“The Rules” – rewritten for young racing cyclists
31 March 2015
Lots of cyclists quote from “The Rules”, a (hopefully) tongue-in-cheek list of dos and don’ts about what to wear and how to ride. It’s an entertaining read but full of the worst possible advice for young racing cyclists!
Here at Youth Cycle Sport, as coaches, as parents, and as lifelong cyclists we want kids to feel included by our magnificent sport – not excluded because they don’t have the “right” clothing nor an expensive bike.
So this is our version of The Rules, rewritten for young racing cyclists. Some of it is drawn from the advice for children given in our interviews with world-class riders such as Sir Chris Hoy, Victoria Pendleton, Lizzie Armitstead, Chris Boardman and Tracy Moseley.
Maybe these Rules will help children to enjoy their cycling and be the best that they can be.
Bikes and Equipment
The best riders don’t care which bike brand they ride or how much their bike is worth – they just make sure it works well, that it fits them properly, and that it’s clean.
You don’t need the best, most expensive equipment to succeed. If you have a steel bike see how many carbon bikes you can beat…
Learn how your bike works. If there’s a problem in a race you’ll have a better chance of putting it right yourself.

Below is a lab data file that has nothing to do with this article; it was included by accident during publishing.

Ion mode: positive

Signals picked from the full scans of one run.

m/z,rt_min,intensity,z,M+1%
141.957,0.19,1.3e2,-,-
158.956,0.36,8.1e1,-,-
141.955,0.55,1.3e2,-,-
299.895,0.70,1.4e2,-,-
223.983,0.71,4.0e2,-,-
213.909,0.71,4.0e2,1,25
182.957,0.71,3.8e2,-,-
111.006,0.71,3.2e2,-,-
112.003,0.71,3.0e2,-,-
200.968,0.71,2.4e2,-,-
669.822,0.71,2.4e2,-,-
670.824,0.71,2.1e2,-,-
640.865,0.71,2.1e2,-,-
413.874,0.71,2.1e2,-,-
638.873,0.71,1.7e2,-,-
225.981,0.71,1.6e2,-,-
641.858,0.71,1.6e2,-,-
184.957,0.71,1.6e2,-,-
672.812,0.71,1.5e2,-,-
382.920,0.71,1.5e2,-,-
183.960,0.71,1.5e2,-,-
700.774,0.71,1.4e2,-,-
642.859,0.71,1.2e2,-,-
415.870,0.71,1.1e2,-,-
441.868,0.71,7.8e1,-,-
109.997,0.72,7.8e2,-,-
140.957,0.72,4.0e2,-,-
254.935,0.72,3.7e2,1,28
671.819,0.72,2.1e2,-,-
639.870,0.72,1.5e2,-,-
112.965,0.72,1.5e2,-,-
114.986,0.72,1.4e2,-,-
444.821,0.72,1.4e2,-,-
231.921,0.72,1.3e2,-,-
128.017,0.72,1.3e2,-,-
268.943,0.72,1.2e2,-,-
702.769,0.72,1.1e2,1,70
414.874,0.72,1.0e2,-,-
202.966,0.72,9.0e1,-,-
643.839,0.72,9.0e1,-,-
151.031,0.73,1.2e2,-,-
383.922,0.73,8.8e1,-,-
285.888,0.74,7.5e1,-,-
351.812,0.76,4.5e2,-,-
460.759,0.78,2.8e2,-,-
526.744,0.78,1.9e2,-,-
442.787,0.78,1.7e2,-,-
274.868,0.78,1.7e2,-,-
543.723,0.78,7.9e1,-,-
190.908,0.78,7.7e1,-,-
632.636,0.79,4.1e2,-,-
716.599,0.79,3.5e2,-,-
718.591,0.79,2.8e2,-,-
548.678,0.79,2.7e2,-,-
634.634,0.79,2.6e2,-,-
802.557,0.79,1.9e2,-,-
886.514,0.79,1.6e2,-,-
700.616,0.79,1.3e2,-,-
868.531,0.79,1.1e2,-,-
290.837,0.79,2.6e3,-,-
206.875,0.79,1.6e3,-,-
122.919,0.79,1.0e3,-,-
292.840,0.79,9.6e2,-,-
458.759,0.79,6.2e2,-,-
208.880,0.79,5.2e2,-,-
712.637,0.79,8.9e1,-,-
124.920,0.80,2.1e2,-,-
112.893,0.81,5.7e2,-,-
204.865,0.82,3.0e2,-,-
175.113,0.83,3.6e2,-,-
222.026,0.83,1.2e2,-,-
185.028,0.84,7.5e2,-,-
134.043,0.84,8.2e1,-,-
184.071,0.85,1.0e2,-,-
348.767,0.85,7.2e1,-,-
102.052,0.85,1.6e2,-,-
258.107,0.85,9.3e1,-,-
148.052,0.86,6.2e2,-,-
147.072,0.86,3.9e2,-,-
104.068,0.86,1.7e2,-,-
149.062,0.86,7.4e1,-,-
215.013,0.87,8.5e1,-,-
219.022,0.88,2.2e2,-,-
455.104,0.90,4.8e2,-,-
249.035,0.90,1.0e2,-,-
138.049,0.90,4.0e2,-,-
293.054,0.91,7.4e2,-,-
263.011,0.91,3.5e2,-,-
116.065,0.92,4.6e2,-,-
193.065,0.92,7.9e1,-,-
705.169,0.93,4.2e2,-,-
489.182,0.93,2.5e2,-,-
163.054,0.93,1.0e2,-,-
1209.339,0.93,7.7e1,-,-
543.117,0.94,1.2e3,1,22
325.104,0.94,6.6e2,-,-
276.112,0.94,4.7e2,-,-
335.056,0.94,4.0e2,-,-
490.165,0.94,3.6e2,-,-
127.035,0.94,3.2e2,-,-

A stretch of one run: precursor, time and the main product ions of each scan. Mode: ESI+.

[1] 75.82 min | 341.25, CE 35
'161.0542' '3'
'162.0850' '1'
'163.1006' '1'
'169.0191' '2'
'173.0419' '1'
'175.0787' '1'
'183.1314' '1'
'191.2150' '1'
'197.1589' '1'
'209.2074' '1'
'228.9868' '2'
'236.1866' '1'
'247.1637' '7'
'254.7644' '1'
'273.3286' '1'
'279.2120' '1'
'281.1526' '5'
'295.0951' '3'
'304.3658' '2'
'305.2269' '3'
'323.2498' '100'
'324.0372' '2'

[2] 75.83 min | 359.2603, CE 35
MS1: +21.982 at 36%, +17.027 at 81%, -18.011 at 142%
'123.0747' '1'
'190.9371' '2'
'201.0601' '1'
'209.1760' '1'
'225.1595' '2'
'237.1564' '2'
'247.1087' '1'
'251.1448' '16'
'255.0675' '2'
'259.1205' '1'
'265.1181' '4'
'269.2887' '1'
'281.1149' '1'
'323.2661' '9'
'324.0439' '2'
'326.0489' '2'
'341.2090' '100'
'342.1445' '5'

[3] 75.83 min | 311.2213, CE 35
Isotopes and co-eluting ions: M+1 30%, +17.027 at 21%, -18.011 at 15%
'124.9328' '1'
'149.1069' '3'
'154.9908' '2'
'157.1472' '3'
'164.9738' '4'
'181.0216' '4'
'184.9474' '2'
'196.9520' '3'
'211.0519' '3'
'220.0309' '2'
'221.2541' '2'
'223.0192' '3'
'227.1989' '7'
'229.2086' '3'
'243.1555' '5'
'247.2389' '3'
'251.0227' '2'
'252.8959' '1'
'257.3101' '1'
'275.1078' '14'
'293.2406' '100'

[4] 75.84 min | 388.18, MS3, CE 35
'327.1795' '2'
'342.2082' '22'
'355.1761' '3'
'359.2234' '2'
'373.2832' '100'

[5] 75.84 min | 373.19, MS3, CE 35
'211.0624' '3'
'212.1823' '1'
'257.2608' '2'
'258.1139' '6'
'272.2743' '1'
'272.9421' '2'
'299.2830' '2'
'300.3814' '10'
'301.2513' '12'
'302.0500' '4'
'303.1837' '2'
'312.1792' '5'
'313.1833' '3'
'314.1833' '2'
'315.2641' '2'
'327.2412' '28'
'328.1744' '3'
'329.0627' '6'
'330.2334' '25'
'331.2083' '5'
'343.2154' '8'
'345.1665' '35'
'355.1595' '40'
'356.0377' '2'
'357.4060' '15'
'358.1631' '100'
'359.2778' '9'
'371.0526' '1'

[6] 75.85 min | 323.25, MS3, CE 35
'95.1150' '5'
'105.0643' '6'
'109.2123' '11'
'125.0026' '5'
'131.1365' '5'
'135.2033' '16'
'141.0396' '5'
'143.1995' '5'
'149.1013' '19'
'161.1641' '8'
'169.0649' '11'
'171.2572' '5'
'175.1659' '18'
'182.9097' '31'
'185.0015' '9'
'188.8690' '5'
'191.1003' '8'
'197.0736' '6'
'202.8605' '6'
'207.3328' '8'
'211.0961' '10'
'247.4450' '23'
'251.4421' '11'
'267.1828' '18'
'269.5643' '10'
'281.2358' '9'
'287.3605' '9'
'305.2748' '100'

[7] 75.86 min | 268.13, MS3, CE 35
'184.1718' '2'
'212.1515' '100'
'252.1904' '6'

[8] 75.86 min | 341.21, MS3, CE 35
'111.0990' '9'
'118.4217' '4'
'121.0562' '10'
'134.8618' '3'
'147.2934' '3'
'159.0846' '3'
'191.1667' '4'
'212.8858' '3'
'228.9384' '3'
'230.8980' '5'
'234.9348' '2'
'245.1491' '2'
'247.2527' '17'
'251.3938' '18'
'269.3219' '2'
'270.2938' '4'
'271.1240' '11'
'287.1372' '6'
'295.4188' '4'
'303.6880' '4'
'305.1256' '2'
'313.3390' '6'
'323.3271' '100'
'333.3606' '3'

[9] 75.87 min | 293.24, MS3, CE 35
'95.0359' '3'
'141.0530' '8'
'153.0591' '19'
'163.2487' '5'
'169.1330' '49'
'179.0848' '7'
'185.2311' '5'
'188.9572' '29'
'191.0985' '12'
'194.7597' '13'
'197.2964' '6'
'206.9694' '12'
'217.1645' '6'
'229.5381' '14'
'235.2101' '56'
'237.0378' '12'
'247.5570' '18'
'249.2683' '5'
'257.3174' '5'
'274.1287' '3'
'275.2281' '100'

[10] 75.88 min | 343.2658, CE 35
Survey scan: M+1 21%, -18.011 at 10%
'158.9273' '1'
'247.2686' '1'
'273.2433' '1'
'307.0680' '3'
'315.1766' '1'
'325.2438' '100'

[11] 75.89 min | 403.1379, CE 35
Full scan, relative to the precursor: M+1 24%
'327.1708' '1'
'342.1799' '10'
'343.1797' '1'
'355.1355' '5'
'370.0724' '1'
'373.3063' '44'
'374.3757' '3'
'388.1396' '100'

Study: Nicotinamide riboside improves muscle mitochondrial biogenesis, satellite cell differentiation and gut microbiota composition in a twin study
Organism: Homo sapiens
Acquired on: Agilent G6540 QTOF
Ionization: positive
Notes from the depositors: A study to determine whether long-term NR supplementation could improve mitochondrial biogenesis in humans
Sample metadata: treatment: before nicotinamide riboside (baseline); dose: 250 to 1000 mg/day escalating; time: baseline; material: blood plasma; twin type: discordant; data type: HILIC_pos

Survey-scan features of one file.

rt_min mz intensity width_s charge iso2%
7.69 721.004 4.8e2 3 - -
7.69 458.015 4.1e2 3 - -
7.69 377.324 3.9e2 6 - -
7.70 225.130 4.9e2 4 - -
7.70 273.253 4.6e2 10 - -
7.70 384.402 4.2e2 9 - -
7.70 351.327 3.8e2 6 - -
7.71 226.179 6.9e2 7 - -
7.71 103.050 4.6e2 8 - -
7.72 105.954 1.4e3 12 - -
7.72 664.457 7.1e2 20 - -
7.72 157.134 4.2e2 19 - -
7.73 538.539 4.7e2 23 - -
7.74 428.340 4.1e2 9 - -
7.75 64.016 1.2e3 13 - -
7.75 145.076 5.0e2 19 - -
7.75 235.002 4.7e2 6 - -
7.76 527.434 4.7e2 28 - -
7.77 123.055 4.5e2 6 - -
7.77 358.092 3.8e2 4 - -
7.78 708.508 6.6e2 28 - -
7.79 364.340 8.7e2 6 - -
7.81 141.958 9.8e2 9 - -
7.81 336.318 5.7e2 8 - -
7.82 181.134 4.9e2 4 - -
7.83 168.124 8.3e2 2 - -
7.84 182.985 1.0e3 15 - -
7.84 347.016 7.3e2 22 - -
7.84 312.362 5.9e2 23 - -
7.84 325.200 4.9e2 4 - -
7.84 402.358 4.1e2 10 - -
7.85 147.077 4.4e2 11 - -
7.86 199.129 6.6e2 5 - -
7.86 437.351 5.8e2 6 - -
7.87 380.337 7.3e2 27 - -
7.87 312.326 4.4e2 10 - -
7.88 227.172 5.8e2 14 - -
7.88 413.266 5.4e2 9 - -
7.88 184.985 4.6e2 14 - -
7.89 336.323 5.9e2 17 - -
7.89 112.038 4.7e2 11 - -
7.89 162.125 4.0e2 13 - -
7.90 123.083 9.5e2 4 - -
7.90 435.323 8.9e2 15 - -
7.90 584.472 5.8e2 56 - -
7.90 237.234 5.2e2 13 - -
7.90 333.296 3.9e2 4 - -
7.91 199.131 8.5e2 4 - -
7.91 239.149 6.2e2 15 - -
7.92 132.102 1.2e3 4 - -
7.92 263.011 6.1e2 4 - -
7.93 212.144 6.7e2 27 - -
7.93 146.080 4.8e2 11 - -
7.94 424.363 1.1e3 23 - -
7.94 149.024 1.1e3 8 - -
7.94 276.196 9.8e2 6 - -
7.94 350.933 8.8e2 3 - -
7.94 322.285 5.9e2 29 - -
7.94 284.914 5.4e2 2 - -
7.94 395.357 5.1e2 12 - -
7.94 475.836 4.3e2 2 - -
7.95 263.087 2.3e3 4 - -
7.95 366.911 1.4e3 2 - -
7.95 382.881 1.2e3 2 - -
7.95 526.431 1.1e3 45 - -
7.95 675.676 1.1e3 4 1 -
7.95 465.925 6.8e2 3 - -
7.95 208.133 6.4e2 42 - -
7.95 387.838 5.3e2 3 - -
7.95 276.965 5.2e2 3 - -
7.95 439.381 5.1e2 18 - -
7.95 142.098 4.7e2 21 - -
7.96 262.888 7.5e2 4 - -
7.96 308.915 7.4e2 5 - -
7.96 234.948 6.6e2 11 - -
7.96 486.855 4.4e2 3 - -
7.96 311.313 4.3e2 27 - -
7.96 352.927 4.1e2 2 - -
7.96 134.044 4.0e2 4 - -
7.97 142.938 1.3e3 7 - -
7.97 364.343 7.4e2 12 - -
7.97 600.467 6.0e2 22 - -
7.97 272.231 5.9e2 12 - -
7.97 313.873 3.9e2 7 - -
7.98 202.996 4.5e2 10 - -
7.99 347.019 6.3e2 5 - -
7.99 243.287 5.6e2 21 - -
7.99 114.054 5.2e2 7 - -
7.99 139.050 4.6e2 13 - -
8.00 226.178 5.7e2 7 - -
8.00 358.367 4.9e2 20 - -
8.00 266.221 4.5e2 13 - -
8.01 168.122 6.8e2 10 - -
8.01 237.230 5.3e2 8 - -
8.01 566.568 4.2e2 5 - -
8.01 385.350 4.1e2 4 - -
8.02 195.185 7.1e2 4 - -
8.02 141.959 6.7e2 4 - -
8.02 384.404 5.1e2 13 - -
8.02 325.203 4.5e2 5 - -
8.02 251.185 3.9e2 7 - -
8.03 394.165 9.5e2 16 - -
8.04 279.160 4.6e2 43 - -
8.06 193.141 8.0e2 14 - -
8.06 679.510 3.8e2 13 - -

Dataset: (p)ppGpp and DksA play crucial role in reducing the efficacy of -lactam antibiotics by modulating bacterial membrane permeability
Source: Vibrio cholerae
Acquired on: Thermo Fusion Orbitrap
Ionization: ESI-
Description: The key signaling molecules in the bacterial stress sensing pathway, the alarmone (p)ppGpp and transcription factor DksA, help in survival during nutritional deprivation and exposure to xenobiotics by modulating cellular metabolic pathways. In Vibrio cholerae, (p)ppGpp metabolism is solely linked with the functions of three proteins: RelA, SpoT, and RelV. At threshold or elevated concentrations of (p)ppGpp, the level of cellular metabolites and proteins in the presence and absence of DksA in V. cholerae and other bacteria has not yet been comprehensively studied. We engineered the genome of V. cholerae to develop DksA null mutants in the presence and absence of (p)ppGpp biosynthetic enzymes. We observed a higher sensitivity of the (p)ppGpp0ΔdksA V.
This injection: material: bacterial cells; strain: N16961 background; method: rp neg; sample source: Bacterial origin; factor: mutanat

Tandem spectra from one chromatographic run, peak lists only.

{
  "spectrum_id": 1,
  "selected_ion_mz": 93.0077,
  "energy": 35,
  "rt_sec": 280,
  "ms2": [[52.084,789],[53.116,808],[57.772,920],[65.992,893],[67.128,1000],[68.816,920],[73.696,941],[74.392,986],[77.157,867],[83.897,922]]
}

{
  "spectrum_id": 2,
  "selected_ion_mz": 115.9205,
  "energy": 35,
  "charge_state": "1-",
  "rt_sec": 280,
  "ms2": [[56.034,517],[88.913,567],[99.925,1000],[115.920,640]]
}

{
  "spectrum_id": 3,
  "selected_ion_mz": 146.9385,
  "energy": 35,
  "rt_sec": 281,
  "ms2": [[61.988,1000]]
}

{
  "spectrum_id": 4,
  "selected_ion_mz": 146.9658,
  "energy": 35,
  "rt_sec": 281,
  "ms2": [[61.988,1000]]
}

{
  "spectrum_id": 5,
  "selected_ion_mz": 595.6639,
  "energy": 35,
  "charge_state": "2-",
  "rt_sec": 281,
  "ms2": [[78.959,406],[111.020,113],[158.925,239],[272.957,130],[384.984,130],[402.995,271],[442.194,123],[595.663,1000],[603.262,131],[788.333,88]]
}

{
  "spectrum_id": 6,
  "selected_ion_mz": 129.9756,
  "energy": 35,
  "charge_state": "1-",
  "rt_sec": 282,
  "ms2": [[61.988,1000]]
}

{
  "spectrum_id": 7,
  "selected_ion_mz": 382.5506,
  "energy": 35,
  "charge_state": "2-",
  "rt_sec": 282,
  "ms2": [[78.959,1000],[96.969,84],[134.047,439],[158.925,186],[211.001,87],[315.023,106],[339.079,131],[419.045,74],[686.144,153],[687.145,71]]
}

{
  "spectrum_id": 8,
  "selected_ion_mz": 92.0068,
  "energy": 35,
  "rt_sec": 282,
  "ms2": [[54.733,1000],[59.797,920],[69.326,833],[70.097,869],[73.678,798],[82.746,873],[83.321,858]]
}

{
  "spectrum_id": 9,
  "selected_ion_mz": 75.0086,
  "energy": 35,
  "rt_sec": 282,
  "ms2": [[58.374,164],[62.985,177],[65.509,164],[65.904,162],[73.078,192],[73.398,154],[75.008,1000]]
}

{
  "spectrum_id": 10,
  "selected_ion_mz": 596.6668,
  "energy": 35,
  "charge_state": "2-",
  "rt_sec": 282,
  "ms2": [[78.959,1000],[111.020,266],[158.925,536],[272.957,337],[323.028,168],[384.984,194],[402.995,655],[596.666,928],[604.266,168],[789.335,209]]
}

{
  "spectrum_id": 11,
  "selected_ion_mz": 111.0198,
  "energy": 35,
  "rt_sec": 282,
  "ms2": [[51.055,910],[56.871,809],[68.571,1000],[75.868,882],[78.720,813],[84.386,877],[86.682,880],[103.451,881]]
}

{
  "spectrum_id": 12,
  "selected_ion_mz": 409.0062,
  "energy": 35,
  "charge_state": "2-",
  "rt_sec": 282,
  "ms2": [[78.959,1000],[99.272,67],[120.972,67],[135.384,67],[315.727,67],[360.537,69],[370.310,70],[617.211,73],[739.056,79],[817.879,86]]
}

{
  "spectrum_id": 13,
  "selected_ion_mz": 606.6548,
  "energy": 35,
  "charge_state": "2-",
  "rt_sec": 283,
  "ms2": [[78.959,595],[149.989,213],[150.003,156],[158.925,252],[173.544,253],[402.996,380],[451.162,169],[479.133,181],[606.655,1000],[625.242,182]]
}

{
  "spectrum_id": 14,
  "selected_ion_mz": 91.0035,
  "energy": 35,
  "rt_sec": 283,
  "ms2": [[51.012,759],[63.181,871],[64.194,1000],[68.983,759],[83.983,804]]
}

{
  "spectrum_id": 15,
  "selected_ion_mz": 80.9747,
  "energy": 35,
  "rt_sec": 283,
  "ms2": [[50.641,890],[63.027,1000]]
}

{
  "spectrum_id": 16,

Wear whatever you like, whether that’s team replica kit, flappy shorts and a T-shirt, whatever. Anyone who judges your cycling based on what you’re wearing isn’t worth listening to.
But if you’re a member of a club, do wear your club kit and wear it with pride.
Attitude and Respect
Respect your opponents. Rip each other’s legs off during the race, of course, but shake hands afterwards.
See that rider who got lapped? They’re trying just as hard as you are.
No tantrums please when something hasn’t gone your way. That’s not how things are done in cycling.
The top youth riders still fit their training and racing around school or college – not the other way round.
It’s never too early to put something back into the sport. Offer help to younger riders, help to run your club’s race, help out at coaching sessions.
You’re probably a role model to younger riders without knowing it. Set the best example to them that you can.
Always do your best to finish a race even if it has gone badly. It will help build your character for tough moments in the future. And anyway, deciding to DNF voluntarily becomes a habit.
When the weather’s bad and you don’t fancy going out, remember that no-one returns from a bike ride regretting that they had gone out.
Races and coaching sessions are a privilege. Every now and again remember to thank the organiser, marshals, the people serving in the tea-hut…
Not all teenagers “get” cycling. If friends always give you hassle about your cycling then maybe they’re not such good friends.
Spend time with your non-cycling friends & family. See them at parties, go to the cinema together. Yes, commit to cycling but don’t let it take over your life.